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Fragmenta

by Guglielmo Gigliotti

Painting is an instrument that humanity uses to reflect on the nature of reality and its appearances. It is a visual art that is not only based on what the viewer sees from the outside, but also forces him/her to carefully observe the whole structure. The viewer, therefore, does not remain passive but becomes an active participant that contributes to the piece as a whole.

When Maria Pina Bentivenga paints or etches, she does not do it to simply reproduce images that she has seen but to develop, step by step, her long and meticulous studies on the nature of marks and line. These are the elements that she uses as the basis for her work and with them is able to create images that can stand on their own.

The trip into the painting becomes one with the trip inside and around reality, and that inside yourself. It is within this triple trip, therefore, that Bentivenga, like many others, begins her exploration from a recognizable reality. She then takes this so calledfigurative image and with what seems one fluid and continuous movement develops it until finally arriving at the abstract.

Maria Pina Bentivenga’s landscapes are soft and highlight the unitary nature of her process of exploration of signs and their intimate coherence, urgency and sincerity.

The first canvases in this exhibition are landscapes, but in reality they are andscapes of lines and marks, labyrinths of brushstrokes, spider webs of outlines, all pretexts for the unraveling of stringy forms, tones, and colors, a self-sufficient organism, through a pictorial reflection. It is already evident that the only reality that is analyzed is that which deals with the painting itself, which does not need other supports or justifications in order to manifest its own integrity and autonomy, its own splendor. It is a reality to dive into.

This is exactly what Bentivenga does in her paintings, often in small format, in which the liberation from figurative brings, through a particular sensibility for certain marks and outlines, the memory of the preceding, figurative steps. Her paintings, however, are liberated from all extra-pictorial references. It is exactly through memory that such a passage is based on, a memory of things seen and lived that are transformed through paint into colors and marks which mix to become a whole. Painting is itself a way to remember, to metabolize experiences rooted in a deeper consciousness.

Maria Pina Bentivenga, identifies a subject of inspiration, photographs it, but then decides to forget it, thus allowing herself to remember it later only through the paint itself. Paint can play funny tricks. Painting goes deep within, it scratches away at visible surfaces and brings us closer, with a somersault that has been called poetry, to the subject’s secret underlying structure.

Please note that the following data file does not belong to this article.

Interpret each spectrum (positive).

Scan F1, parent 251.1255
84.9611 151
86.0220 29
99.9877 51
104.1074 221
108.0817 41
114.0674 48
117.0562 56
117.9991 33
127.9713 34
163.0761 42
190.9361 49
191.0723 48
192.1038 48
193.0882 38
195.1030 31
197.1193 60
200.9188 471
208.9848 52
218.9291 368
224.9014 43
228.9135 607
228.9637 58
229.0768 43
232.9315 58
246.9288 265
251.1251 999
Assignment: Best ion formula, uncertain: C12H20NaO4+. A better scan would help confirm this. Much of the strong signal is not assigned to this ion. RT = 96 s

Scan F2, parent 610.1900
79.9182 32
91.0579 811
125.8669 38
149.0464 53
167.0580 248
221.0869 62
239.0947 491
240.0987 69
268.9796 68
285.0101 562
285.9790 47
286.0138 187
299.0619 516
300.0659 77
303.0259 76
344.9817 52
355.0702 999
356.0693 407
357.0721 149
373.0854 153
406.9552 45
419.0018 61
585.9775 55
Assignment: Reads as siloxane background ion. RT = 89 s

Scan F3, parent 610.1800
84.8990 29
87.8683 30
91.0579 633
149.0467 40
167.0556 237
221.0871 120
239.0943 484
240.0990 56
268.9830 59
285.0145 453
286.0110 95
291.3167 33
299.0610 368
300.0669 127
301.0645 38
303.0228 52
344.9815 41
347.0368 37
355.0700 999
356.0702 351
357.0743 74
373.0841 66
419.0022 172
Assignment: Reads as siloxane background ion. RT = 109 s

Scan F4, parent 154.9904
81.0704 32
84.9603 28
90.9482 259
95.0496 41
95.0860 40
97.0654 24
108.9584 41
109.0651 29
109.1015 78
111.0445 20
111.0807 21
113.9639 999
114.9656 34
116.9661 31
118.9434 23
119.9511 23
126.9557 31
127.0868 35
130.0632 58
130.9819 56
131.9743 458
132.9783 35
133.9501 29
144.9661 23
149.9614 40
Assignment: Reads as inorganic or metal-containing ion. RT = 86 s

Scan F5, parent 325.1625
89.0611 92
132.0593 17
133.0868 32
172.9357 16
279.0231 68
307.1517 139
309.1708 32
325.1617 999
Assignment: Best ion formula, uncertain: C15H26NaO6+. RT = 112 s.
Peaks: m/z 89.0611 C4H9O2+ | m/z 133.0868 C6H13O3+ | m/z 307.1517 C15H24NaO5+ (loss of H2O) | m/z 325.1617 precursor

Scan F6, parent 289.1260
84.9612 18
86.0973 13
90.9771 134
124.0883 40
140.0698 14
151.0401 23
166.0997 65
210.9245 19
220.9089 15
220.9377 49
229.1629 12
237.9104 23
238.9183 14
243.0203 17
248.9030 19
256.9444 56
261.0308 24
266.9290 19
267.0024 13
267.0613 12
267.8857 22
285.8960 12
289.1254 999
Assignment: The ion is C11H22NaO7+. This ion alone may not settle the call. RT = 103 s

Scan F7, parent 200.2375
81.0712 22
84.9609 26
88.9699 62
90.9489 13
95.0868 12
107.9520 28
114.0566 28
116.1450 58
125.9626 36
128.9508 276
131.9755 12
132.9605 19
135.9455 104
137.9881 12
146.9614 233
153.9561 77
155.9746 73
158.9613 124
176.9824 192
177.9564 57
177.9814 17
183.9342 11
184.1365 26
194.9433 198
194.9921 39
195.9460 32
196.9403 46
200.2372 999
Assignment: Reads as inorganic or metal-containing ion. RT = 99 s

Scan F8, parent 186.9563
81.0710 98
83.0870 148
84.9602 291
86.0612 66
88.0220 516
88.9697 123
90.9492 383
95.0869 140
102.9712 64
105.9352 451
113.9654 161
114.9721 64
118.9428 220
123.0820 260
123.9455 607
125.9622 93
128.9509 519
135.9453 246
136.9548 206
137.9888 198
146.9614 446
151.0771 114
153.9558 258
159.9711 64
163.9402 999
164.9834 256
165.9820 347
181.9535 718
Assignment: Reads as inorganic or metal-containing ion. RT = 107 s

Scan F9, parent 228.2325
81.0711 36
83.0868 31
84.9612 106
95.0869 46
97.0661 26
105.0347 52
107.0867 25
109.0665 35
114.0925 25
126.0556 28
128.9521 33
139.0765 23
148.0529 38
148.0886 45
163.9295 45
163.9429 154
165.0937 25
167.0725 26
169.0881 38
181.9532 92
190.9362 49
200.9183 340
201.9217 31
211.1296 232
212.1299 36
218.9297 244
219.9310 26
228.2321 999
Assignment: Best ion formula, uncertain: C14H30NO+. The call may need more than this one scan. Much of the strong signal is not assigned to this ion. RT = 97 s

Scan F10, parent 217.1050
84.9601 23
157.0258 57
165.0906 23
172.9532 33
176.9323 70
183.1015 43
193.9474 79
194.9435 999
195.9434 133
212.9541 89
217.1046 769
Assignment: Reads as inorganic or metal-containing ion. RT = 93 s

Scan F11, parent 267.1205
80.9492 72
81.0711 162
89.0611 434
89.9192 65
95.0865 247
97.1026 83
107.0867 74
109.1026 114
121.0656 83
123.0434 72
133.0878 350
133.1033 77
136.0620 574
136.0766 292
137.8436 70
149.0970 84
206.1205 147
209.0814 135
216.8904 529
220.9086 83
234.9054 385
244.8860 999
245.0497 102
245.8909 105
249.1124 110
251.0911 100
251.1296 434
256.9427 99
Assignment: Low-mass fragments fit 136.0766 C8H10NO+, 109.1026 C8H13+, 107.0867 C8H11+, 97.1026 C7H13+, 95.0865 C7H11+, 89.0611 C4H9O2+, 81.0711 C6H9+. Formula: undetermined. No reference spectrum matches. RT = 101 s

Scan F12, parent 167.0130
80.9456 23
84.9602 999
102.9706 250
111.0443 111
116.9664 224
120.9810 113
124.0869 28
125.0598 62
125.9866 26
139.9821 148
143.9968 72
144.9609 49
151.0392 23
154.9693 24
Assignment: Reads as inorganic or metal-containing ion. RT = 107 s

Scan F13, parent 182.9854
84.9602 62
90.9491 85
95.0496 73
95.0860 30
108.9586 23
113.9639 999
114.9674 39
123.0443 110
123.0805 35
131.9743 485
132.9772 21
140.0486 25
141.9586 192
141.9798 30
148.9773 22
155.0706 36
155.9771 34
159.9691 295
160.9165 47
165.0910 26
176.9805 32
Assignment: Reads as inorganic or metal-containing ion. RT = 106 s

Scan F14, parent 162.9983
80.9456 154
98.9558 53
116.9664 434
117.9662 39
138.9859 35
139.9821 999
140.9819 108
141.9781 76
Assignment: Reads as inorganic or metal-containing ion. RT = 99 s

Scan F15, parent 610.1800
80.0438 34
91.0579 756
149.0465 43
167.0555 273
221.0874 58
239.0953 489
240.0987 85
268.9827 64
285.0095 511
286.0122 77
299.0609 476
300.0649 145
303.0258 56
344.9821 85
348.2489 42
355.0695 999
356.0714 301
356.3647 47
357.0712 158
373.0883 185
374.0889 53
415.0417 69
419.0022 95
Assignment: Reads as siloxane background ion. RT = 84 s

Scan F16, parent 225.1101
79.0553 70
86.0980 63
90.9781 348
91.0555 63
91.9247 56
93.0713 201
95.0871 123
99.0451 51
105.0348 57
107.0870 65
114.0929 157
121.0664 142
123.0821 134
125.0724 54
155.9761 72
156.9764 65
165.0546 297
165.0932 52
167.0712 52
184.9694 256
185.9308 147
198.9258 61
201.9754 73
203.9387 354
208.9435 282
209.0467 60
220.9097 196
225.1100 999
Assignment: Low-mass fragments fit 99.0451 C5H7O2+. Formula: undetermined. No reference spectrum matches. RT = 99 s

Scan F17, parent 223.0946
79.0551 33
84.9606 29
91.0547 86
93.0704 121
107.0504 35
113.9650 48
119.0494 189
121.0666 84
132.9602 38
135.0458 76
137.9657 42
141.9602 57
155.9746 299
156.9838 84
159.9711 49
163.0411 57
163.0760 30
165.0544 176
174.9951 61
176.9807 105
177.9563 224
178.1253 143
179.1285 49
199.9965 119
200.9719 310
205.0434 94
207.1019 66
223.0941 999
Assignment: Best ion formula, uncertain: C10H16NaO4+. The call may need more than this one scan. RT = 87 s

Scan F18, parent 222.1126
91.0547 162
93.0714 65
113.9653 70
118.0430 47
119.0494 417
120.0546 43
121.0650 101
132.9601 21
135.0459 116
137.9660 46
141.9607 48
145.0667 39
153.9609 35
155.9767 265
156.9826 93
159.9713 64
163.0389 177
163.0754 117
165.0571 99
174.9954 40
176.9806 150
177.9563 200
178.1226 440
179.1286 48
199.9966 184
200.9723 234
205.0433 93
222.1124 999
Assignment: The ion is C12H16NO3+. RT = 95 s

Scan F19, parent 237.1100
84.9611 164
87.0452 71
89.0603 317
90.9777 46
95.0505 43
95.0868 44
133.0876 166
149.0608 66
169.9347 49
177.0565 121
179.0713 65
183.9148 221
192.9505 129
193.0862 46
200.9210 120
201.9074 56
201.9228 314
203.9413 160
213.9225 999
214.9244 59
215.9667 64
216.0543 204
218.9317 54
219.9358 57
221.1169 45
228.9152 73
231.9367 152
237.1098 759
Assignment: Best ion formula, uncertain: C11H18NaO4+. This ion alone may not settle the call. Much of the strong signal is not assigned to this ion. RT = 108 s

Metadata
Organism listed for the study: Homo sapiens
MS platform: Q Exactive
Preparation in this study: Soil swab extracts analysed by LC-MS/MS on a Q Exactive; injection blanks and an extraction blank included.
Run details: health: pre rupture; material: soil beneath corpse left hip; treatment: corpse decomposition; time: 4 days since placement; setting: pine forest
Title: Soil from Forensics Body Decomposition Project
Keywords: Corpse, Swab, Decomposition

Bentivenga, or her memory, which are after all the same thing, seem to physically demonstrate this approach, as if carefully studying fragments of the original subject under a magnifying glass in order to identify and highlight their essential structure. A process that can be compared to creating an image that is out of focus in a way that it is not simply blurry but in which a new image emerges, revealing its own texture, a new and different weave. All previously existent but hidden deep within. The integrity of the line and its structure not only remains clear and legible, but actually becomes emphasized through this simple process of discovery.

This is how the channels, passages and segments, knots and grooves, the broken and often layered lines, of the last season, are born. A maze of outlines, agitated and rhythmic at the same time, slowly brings the story, now composed of marks and lines, to the surface. Reality is no longer identifiable, it is unknown and yet visible, it is immensely big and infinitely small.

Entering into things often means viewing them from the outside to obtain a birds-eye view. The separation between inside and outside becomes purely intuitive-and fortunately “paintable”- and all connections between measurement and dimension are broken allowing the essences to mix and play a game of hide and seek with appearances.

There is nothing visionary in all of this, nor is there a propensity towards the fantastic. These are words used to remove from normality the simple gesture of “looking more closely.” There is, instead, the opportunity to confront without fear, the natural complexity (not difficulty!) of the world as we see it, as we paint it.